Today we’re talking to Shelly Chalmers. I met Shelly through the Golden Network, the organization that allows Golden Heart® finalists to stay in touch and support each other. Shelly is the Communication Chair, which means she’s the cheerleader who’s always posting little motivational memes in our Facebook group and reminding us to keep pursuing our dreams.
She also does a great job of modeling that behavior. After becoming a finalist in 2014, she went on to publish her first book, Must Love Plague, last October.
You can read a sample chapter here if you’re interested.
Her second book, Must Love Famine (are you seeing a theme here?) comes out in March. How adorable is this cover?
Question 1: On Jenny Crusie’s Argh blog, she recently asked if anyone had ever bought a book just for the title. I responded that I bought Must Love Plague for the title alone. Where did you get the idea for this title (and this book!)?
Thank you, Jeanne, I’m glad it caught your eye. I’ve definitely bought books for their titles! The idea for the book, the series in fact, was the synthesis of a few different ideas. One was the idea of a town for paranormal creatures, a sanctuary where they were free to let their weirdness loose, safe from the “Normals” or people without magic. After an initial book about an island sanctuary, I decided instead to set my town in the sea of the prairies, isolated by miles of wheat crops and forest—coincidentally the kind of place I live. This allowed me to base the town of Beckwell on my local small town, although all the bad things I made up…and I’m fairly certain Loki doesn’t actually live there.
The girls and the four horsewomen of the apocalypse were another idea entirely. I liked the idea of four friends who were inseparable during high school, but went very different directions after graduation. I’ve also been intrigued by turning the conventional four horsemen upside down, and what better way than if they were women in this paranormal sanctuary, about to gain their abilities whether they want to or not?
For the title, I’ll say up front I hate coming up with titles, and I’m often frustrated by a title not accurately conveying the tone or humor that a book might have—paranormal romance seems notorious for this. So my title needed to say humor plus romance plus something to do with the four horsemen. This led to such “beauties” as Festering for Love and Love’s Headache (yes really – any guess why those didn’t survive?) Thank goodness plague was the troublesome one, because when I thought of “Must Love Dogs” and other similar titles, voila, it worked. Plus, I confess I love the double-take people give me when I tell them the title of my book. J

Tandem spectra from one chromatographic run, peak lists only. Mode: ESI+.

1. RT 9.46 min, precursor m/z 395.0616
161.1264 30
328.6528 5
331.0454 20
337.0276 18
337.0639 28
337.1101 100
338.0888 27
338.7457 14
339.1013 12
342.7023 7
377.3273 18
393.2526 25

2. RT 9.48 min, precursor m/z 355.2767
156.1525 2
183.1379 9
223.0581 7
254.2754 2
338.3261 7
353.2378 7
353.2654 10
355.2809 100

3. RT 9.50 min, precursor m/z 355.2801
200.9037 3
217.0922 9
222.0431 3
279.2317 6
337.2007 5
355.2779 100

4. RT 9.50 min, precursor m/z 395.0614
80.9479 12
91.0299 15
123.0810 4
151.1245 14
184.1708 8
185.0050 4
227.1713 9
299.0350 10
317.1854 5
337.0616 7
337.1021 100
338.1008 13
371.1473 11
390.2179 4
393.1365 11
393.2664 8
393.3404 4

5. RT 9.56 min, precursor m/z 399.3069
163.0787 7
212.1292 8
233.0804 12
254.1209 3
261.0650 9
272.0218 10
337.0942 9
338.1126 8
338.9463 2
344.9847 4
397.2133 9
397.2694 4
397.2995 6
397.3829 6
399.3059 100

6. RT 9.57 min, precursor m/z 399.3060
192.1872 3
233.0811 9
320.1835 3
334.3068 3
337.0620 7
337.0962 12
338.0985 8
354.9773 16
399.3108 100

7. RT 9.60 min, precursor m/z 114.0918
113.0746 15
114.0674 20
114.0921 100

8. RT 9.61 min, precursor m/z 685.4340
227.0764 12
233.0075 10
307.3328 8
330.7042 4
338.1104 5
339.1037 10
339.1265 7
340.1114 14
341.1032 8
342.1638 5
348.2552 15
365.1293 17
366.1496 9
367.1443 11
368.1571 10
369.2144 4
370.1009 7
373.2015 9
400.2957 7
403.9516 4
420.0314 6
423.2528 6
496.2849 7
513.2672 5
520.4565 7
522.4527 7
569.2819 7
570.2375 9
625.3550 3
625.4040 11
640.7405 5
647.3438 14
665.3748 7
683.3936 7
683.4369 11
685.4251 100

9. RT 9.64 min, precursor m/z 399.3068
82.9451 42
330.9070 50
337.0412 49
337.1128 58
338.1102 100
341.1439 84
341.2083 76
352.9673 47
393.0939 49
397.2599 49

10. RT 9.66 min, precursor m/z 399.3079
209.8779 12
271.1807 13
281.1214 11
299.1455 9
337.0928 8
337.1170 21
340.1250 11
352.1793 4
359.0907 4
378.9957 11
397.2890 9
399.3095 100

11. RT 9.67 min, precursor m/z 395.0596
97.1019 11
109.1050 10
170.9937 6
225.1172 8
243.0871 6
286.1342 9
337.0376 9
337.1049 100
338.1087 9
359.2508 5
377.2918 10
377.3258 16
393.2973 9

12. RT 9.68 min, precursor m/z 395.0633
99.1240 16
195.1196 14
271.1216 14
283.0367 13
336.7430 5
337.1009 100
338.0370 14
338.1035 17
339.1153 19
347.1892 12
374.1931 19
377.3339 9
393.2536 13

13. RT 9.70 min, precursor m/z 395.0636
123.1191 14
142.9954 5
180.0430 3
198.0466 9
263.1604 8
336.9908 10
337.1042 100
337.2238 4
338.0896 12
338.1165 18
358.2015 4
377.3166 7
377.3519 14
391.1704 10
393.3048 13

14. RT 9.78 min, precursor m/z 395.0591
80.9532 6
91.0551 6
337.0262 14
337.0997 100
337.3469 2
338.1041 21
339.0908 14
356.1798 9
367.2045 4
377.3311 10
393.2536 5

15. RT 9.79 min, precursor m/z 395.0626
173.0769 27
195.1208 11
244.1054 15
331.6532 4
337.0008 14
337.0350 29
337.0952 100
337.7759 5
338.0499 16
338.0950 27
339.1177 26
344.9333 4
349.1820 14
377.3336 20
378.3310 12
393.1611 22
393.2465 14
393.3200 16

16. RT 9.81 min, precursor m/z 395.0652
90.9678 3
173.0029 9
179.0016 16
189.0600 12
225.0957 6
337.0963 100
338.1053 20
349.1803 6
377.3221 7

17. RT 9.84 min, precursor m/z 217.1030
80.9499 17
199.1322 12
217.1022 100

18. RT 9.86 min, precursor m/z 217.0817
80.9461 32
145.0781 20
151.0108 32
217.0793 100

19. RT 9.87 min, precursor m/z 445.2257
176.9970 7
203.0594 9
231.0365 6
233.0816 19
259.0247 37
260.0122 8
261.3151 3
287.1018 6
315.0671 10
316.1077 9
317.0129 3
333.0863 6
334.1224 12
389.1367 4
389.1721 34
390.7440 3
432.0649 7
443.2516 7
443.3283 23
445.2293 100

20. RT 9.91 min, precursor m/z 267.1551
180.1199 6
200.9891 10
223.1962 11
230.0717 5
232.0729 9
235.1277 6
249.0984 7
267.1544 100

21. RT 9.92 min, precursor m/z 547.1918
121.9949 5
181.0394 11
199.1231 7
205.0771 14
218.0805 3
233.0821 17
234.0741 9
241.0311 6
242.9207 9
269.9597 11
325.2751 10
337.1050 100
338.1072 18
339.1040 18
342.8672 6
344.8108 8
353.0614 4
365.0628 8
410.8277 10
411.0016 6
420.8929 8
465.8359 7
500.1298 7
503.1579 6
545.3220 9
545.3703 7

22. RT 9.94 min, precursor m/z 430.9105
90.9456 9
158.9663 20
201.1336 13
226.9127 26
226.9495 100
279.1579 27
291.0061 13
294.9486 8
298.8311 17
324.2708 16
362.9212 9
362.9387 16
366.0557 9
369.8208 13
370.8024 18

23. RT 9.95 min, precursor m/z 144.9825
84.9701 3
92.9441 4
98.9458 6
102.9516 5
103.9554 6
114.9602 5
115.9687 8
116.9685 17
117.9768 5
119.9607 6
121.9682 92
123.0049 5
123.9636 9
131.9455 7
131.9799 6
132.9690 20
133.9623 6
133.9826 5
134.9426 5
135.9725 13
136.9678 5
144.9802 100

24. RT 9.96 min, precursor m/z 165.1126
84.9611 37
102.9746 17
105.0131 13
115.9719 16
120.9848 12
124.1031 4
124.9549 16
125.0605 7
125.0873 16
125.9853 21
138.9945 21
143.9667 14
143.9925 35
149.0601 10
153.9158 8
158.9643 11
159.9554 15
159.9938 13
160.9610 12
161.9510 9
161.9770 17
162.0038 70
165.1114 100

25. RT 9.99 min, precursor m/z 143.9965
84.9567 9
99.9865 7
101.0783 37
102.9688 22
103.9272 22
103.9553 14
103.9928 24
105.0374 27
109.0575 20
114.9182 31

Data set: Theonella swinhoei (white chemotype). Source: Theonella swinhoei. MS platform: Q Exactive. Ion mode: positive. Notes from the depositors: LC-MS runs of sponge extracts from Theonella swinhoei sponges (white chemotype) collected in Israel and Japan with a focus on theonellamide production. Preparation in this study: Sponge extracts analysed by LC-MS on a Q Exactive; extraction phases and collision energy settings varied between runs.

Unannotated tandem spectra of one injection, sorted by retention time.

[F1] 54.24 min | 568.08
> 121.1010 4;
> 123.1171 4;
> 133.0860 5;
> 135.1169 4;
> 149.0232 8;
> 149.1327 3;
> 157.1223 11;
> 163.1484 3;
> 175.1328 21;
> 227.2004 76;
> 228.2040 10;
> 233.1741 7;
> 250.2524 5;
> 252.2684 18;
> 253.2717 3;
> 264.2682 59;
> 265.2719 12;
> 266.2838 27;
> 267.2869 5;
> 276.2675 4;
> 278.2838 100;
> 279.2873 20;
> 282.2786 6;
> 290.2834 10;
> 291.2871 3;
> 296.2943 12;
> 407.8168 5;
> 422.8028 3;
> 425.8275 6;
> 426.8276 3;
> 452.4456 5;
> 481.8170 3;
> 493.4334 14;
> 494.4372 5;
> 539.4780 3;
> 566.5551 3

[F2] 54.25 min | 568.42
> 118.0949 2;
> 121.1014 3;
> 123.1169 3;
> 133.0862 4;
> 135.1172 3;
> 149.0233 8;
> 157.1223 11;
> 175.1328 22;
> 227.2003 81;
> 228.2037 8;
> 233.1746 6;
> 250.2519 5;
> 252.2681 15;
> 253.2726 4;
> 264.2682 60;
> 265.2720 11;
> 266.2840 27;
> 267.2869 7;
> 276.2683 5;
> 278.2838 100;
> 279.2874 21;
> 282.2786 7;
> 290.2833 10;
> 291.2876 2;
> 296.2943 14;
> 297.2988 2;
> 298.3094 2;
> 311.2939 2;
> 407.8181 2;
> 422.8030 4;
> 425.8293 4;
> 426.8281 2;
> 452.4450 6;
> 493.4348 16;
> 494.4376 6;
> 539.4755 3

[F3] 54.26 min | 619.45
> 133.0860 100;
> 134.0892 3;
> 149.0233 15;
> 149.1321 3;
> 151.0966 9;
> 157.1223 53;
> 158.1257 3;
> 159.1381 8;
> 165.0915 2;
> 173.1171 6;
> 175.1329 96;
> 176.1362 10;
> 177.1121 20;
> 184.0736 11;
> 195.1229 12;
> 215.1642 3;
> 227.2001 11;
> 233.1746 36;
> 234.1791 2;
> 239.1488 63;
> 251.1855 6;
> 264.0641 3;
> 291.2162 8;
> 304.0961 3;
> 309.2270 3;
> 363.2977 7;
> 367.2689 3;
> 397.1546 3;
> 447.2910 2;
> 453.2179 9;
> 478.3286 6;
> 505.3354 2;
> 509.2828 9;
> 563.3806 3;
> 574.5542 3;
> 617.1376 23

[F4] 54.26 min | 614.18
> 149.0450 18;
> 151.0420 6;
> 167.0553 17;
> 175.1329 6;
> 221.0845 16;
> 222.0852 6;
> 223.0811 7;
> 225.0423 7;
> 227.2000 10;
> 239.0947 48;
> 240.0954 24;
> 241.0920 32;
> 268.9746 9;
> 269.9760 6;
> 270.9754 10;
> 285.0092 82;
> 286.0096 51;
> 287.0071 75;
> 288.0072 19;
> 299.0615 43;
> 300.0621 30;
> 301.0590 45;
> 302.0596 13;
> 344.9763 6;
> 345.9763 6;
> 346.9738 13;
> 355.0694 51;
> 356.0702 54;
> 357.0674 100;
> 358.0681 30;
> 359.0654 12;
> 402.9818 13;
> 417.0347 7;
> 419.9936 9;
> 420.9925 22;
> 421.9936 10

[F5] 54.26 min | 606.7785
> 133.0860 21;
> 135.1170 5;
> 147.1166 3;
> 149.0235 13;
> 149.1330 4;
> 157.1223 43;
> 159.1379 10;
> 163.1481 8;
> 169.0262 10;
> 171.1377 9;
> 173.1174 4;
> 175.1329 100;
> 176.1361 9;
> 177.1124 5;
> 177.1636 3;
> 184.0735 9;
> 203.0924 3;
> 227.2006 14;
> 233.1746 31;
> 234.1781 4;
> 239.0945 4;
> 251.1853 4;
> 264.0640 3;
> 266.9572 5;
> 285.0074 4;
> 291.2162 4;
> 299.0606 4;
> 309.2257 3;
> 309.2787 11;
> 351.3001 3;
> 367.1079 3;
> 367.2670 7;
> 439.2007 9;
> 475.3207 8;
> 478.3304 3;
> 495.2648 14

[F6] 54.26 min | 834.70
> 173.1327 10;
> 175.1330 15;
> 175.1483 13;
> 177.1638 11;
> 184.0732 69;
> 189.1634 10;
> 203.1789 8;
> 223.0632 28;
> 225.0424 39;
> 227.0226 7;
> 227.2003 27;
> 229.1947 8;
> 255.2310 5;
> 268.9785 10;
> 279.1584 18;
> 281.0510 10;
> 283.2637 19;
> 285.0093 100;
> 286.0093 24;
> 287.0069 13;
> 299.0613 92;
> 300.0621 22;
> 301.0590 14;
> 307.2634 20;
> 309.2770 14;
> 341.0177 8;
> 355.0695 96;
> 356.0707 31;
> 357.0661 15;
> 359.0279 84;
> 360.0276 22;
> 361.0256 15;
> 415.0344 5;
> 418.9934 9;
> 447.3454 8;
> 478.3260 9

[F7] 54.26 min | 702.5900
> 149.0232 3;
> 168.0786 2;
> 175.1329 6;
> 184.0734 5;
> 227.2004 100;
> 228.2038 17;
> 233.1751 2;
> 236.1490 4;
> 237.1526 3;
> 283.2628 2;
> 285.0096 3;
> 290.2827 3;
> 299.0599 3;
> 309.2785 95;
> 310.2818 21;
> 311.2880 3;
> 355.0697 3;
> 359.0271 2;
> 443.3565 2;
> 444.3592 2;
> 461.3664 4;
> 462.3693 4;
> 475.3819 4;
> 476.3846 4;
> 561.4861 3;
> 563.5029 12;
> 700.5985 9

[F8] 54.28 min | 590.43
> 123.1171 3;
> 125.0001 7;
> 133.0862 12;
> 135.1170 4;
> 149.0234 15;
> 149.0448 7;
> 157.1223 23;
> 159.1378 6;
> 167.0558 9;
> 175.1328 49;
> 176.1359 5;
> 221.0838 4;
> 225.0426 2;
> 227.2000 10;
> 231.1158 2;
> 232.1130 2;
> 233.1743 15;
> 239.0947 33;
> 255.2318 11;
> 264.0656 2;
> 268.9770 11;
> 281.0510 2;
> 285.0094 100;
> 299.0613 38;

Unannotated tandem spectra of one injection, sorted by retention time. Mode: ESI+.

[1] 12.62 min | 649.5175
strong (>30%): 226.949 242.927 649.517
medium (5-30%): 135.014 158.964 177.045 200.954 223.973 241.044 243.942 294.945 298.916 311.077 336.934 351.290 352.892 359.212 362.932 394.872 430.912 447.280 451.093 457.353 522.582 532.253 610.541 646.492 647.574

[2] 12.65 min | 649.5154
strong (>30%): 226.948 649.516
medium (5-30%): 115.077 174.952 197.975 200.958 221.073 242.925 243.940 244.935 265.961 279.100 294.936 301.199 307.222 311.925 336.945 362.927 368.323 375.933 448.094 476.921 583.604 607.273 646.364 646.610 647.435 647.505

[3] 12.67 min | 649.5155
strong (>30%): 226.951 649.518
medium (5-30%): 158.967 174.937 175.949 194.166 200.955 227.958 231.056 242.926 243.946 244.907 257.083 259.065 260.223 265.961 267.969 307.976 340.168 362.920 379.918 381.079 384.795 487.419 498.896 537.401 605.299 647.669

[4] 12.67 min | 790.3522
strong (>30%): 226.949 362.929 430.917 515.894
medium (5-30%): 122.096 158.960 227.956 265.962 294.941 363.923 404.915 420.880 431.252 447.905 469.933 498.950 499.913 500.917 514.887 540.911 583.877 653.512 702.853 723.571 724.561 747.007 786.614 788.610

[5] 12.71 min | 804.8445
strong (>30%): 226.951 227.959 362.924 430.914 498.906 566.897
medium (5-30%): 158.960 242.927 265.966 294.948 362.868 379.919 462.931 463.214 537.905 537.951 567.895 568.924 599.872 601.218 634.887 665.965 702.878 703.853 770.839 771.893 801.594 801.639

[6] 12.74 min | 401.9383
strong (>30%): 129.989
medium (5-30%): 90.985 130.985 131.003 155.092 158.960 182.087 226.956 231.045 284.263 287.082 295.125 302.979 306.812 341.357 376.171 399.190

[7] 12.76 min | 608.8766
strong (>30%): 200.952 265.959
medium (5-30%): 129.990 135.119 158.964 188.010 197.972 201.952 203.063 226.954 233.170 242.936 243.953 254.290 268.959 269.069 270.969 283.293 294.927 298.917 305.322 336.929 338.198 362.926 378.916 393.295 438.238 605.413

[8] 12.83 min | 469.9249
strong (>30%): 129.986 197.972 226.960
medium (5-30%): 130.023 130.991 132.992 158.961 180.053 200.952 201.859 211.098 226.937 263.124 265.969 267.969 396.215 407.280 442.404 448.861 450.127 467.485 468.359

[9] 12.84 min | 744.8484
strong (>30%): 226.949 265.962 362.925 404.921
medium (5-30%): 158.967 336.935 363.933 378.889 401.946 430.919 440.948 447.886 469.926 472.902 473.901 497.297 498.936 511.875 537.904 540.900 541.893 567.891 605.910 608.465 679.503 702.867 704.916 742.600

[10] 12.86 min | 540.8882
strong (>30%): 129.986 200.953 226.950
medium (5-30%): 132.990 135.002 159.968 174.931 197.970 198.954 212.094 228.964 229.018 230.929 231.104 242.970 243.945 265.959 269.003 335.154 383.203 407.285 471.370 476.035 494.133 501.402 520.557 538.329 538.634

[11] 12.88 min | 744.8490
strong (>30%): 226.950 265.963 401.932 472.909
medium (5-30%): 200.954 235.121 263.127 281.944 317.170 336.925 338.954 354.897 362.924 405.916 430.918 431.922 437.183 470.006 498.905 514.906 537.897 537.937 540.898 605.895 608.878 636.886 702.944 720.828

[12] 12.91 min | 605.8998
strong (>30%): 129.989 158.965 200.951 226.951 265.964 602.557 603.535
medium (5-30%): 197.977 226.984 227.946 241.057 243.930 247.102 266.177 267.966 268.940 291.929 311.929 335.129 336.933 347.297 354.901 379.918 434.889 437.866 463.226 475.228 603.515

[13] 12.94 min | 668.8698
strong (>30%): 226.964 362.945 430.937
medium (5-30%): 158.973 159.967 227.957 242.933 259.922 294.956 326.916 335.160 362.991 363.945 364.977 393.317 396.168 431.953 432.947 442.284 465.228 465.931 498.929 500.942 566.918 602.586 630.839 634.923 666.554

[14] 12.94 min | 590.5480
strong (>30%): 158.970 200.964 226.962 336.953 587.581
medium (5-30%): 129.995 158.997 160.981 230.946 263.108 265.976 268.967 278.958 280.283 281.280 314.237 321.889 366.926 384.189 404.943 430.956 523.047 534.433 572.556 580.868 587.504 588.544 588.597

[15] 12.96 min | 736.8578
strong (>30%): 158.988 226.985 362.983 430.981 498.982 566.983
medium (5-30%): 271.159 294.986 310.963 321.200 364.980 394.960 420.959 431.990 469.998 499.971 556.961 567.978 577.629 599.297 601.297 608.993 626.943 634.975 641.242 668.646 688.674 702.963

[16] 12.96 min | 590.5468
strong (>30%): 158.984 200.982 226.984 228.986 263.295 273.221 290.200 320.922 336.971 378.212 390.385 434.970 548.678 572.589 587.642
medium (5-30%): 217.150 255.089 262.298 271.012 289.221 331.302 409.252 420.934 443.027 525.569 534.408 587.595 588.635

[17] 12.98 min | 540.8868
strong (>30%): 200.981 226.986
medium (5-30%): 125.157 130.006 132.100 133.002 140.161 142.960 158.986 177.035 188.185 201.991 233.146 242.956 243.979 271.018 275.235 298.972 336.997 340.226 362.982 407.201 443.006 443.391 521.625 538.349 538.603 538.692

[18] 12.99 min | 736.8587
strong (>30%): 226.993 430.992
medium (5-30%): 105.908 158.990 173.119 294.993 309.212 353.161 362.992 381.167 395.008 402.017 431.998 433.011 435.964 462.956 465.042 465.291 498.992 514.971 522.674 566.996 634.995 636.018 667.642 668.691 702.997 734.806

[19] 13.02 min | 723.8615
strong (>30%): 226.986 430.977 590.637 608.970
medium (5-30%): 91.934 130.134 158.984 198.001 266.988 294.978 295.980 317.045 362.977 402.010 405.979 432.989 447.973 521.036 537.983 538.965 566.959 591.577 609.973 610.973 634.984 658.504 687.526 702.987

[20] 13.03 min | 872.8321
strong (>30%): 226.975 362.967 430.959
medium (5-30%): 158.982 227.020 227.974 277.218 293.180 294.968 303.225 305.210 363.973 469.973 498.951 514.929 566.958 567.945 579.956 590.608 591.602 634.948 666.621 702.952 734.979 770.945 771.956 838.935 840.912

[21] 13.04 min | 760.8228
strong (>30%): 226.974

Question 2: According to your website, you’re in search of an agent. What do you feel having an agent will add to your career?
I’ve been writing and submitting since I graduated high school, so when I started, traditional publishing was the only viable route. The industry has changed a lot since then, and while I appreciate the freedom indie publishing has offered me, it wasn’t the route I’d planned to take, and I’d still like to become a hybrid author (and not just because it sounds like I could be a werewolf.) I feel an agent is a way to help me achieve these goals, as they could help me navigate those contracts and make sure I’m not violating competition clauses between my self-published and traditional work. I look at an agent as a business partner with more experience in areas I lack, but who could also help me plan and further my career.
Question 3: You have a craft blog, Craft Room Chronicles, that includes some pretty amazing stuff—dollhouses with tiny furniture, polymer clay figures, family crests and miniature houses, papier-mâché vases, quilts. Although your materials vary, one common theme runs through most of your crafts–a sense of fantasy. Talk to us about the inter-relationship of your craft-work and your writing.
Interesting question! And thank you for checking out my creative work. So the short answer is that both my crafting and writing are creative outlets, and I’d go crazy without them. Crafting is what I often do between writing projects; if my hands are busy, it partially occupies my brain, which allows me to think more clearly. The longer answer is that there didn’t used to be as much fantasy in my crafting, just like there didn’t used to be magic and the paranormal in my writing, but maybe magic is kind of like glitter: it gets everywhere before you know it.
I truly believe that the world needs more magic, by which I don’t mean witches and unicorns and the like (even though those are fun too), but the sense of wonder, hope, and possibility that’s at the heart of magic. The more magic and paranormal took up residence in my writing (I do tend to lean toward the urban fantasy end of paranormal romance), the more it seemed silly that it wasn’t in my crafting projects. And that there wasn’t story in my projects as other artists seemed to have. So, fantasy increased in my projects, with my latest being the miniature fantasy house / shop I’ve been planning in my head for years that I finally built in 2017. In my own way, if only in my house and for my children and those who know me, it means I get to add more magic to their world.
Shelly Chalmers writes stories that run the gamut from Regency shifters to space opera.
All include a touch of magic, a sense of humor, and a dab of geek. A member of RWA® since 2008, she was thrilled to final in the Golden Heart® Contest in 2014. She makes her home in Western Canada, where when not reading, writing, crafting, or hunting unusual treasures and teapots, she wrangles a husband, two daughters, and two nutball cats. Her first book, Must Love Plague, came out in October 2017, and Must Love Famine will be available in March of 2018.